St. George Vet Center aims to be ‘ground zero’ for local veterans

The Vet Center of Washington County opens the St. George Vet Center, at 1664 S. Dixie Drive #C-102, in the center known as "The Commons," St. George, Utah, Sept. 21, 2012 | Photo by Chris Caldwell, St. George News

ST. GEORGE – As war rages on throughout the world, veterans returning from battle are learning their challenges are not over. A significant amount of veterans are returning home with post-traumatic stress disorder, and a large amount of these result in divorce, isolation and even suicide.

Despite the rising toll of war, there are things we can do on the home front to help these veterans and their loved ones. The Vet Center of Washington County, also called the St. George Vet Center, celebrated its grand opening on Friday. The aim of the center is to provide counseling services to the St. George area, which is comprised of approximately 40 percent veterans.

The services at the Vet Center are available only to veterans who have served in an active combat theater of operations, readjustment counselor Bruce Solomon stated in comment to this article, with the only exception being veterans who are victims of Military Sexual Trauma also known as MST. The partners, spouses, children, and family members of the combat veteran are also able to receive the full services of the Vet Center.

Non-combat veterans can receive counseling services at the Community-based Outpatient Clinic at 1067 E Tabernacle, Suite 7, in St. George.

“We will meet with veterans at the Vet Center on a provisional basis,” Solomon stated in his comment, “to determine their eligibility for continued treatment.”

The center has licensed and trained counselors who also have armed forces experience, so they understand clients’ situations firsthand.

“There are services here for every group,” Solomon said. “I want this to be ground zero for veteran activities.”

Counselors emphasize the confidentiality of the center, and although they are associated with other VA facilities, the only people who have access to records are the counselors and the clients. This way, those seeking help and support do not need to worry about it affecting their eligibility for promotions or their status in their respective units; they can simply get worry-free help with PTSD and other combat-related psychological conditions.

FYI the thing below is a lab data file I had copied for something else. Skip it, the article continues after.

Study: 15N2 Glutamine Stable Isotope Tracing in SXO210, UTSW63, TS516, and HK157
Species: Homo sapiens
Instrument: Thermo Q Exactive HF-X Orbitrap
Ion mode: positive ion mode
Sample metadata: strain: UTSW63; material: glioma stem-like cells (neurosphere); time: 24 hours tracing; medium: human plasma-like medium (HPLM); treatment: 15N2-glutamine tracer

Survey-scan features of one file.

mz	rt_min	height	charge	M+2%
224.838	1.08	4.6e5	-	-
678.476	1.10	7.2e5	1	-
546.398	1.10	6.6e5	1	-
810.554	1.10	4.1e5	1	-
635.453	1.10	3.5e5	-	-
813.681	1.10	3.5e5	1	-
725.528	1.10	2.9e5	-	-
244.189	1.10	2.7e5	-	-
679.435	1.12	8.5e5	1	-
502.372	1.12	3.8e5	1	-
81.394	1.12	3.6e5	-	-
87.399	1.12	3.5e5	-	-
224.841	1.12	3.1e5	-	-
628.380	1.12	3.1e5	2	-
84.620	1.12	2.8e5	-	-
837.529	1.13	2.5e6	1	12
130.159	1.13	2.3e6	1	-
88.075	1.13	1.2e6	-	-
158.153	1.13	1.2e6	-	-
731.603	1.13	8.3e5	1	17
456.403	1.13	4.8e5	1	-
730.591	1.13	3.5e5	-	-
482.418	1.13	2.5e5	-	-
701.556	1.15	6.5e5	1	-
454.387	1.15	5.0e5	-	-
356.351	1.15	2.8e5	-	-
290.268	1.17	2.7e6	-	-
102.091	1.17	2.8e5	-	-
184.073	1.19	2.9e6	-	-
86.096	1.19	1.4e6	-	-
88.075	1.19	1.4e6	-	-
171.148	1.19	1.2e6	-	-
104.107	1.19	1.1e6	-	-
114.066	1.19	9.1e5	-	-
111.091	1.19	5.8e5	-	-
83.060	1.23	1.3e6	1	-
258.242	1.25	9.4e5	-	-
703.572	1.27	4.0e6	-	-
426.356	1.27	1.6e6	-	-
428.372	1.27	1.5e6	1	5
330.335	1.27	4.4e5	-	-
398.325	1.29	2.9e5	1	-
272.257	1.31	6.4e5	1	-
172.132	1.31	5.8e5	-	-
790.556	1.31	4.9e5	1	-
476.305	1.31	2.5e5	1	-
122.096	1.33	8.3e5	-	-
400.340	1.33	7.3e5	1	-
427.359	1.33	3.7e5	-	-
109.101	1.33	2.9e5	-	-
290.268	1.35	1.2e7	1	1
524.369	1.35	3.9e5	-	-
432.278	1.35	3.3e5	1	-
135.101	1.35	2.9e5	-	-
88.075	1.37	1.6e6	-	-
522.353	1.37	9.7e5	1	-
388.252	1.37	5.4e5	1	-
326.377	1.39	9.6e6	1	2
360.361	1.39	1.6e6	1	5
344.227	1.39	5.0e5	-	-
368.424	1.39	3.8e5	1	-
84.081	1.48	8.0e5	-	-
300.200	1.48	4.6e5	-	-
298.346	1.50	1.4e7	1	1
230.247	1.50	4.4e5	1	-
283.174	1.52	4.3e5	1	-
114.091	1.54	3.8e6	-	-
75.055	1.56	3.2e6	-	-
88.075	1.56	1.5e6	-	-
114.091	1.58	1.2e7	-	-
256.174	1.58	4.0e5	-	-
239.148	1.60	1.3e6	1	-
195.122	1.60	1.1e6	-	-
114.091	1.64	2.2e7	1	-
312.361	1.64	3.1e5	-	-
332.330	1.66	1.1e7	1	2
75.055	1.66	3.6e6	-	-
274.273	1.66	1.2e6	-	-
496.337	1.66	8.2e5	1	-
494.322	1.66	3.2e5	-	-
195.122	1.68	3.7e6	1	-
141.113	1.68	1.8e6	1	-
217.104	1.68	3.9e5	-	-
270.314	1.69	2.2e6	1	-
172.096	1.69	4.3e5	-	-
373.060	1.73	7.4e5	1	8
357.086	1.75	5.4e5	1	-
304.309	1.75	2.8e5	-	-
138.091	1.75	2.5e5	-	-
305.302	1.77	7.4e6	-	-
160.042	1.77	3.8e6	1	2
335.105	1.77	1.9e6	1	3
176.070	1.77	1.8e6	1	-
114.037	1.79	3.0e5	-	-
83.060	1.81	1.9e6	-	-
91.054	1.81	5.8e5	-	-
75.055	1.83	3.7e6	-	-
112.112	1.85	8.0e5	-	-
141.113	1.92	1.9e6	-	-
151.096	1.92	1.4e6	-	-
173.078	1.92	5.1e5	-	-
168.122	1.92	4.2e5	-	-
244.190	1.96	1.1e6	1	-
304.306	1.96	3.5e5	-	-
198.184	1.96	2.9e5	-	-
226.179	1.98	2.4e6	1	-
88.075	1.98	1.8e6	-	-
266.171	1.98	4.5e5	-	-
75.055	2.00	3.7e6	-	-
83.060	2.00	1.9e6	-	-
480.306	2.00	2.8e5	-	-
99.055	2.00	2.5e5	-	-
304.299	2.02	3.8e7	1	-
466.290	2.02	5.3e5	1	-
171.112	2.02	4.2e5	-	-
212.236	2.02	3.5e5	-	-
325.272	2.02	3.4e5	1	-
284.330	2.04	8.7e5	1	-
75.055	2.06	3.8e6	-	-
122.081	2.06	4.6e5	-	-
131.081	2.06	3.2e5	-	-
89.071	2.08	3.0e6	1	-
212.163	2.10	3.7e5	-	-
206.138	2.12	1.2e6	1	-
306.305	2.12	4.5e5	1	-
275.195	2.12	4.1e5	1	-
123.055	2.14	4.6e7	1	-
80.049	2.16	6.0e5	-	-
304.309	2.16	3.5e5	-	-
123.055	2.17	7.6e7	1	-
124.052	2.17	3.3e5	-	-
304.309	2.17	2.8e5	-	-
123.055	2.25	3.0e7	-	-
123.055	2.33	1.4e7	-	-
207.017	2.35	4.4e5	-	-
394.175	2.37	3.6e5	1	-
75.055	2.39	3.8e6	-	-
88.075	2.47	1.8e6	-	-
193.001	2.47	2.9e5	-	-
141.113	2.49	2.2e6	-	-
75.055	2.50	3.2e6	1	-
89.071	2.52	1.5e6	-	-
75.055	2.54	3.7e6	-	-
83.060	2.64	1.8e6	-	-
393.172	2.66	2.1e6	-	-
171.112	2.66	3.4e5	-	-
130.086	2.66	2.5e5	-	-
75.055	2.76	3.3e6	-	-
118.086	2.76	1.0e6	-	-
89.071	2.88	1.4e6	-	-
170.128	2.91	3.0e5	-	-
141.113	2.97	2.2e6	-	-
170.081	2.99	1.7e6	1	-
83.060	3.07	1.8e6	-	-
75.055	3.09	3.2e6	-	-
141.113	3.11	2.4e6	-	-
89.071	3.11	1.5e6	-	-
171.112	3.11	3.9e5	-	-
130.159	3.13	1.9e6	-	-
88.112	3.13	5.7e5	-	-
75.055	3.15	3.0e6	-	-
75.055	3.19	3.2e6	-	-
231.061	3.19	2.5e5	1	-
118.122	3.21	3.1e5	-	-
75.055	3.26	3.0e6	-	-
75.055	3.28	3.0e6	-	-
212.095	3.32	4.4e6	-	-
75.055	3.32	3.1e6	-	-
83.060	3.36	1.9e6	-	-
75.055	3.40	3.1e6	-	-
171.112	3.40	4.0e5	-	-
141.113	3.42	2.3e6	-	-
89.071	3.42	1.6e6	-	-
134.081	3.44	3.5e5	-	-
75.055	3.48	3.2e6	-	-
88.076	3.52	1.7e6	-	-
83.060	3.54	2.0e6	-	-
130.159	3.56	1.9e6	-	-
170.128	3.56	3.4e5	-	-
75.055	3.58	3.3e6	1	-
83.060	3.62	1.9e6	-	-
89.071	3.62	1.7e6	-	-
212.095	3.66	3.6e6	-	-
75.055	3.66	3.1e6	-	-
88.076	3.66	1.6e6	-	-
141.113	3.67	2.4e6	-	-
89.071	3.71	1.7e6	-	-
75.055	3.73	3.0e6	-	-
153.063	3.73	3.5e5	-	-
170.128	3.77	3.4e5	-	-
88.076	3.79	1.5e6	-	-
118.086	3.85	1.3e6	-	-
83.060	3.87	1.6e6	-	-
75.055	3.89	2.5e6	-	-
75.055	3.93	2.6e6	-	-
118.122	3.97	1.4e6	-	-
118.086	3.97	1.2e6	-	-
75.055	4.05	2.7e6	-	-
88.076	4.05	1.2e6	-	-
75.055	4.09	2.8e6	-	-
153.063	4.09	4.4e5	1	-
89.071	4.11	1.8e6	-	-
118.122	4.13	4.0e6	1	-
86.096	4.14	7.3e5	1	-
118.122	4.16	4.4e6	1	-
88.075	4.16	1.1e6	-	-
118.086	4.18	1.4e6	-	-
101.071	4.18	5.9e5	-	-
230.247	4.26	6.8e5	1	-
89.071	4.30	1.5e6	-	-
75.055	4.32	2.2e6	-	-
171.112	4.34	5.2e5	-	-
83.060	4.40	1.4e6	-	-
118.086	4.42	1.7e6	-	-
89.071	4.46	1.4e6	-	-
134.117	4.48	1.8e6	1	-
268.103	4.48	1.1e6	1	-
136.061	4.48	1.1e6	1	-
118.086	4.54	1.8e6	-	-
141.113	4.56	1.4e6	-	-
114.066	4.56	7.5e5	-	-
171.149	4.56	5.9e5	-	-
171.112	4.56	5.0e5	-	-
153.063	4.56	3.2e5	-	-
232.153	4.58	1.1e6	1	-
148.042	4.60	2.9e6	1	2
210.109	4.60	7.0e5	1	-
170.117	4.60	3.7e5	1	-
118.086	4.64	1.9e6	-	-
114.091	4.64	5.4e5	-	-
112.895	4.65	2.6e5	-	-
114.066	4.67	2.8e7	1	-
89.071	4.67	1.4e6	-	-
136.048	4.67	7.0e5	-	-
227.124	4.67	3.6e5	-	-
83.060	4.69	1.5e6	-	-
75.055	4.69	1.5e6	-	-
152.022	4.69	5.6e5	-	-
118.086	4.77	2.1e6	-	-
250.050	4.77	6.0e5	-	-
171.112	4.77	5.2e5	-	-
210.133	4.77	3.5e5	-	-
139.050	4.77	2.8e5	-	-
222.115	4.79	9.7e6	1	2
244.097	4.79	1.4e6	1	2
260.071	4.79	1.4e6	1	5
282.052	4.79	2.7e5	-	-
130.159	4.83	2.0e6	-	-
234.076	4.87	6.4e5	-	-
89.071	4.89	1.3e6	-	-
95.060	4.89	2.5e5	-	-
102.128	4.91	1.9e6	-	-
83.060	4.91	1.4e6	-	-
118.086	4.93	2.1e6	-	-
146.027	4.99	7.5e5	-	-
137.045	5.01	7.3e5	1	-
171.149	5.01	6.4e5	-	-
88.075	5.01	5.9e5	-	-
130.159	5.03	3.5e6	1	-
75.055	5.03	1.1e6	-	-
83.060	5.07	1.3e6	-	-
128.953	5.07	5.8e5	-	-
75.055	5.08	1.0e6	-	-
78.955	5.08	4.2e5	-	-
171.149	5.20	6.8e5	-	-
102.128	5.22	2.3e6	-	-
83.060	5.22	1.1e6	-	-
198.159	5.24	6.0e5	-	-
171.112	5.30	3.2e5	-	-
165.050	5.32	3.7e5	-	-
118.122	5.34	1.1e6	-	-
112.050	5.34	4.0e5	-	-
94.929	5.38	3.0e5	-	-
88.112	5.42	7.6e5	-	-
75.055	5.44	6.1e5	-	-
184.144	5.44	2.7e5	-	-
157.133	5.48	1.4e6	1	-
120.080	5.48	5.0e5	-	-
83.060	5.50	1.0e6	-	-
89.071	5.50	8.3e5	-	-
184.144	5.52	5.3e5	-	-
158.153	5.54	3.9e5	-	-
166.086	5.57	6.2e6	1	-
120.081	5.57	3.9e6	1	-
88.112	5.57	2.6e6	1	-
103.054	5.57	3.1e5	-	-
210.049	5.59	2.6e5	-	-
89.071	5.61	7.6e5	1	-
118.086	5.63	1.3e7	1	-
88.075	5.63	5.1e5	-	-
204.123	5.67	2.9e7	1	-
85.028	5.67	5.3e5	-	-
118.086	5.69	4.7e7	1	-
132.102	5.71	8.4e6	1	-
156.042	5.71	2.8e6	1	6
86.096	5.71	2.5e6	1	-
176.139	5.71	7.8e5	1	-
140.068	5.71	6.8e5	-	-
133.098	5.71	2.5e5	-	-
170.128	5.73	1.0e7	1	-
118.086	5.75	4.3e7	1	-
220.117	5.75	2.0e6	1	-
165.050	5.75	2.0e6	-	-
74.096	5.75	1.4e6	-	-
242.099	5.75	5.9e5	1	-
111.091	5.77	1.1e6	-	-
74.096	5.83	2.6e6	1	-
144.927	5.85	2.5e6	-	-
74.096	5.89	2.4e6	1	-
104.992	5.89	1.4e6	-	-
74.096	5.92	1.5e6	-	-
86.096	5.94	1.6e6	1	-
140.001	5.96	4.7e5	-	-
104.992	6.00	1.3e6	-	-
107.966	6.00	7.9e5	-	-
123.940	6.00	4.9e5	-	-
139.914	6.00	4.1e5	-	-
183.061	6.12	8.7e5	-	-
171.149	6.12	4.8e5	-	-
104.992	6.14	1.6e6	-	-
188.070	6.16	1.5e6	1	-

Veterans, families of veterans, and members of the community who know veterans are all encouraged to help and support those returning from combat to readjust to civilian life. Being aware of professional help to offer is essential for those who want to help, but may not understand how.

“Seeking out help is not a sign of weakness, but it is a sign of strength and courage.” Team leader Tim Adams said. “In battle courage meant risking my life for my country, and when I return home courage means asking for help.”

The biggest step is asking for help, and knowing St. George has resources available, with professional care, is that help that veterans and their families need. Be sensitive to their past, and help them move strongly into their future.

The St. George Vet Center is located at 1664 S. Dixie Dr. Suite C-102. They can also be reached by phone at 435-673-4494. A mobile vet center (MVC) is also available to aid the community that is fitted with communication and support equipment.

Please enjoy our Photo Gallery of the Grand Opening:

Members of the Patriot Guard Riders of Southern Utah, L to R shown are John Langdon, Dale Moore and Miles Kimberley, vets and others enjoy barbecue at the grand opening of the St. George Vet Center, St. George, Utah, Sept. 21, 2012 | Photo by Chris Caldwell, St. George News
Members of the Patriot Guard Riders of Southern Utah and the Mobile Vet Center at the grand opening of the St. George Vet Center, St. George, Utah, Sept. 21, 2012 | Photo by Chris Caldwell, St. George News
Canyon Media’s Carl Lamar (L) with St. George Vet Center team leader Tim Adams (R) at the grand opening of the St. George Vet Center, St. George, Utah, Sept. 21, 2012 | Photo by Chris Caldwell, St. George News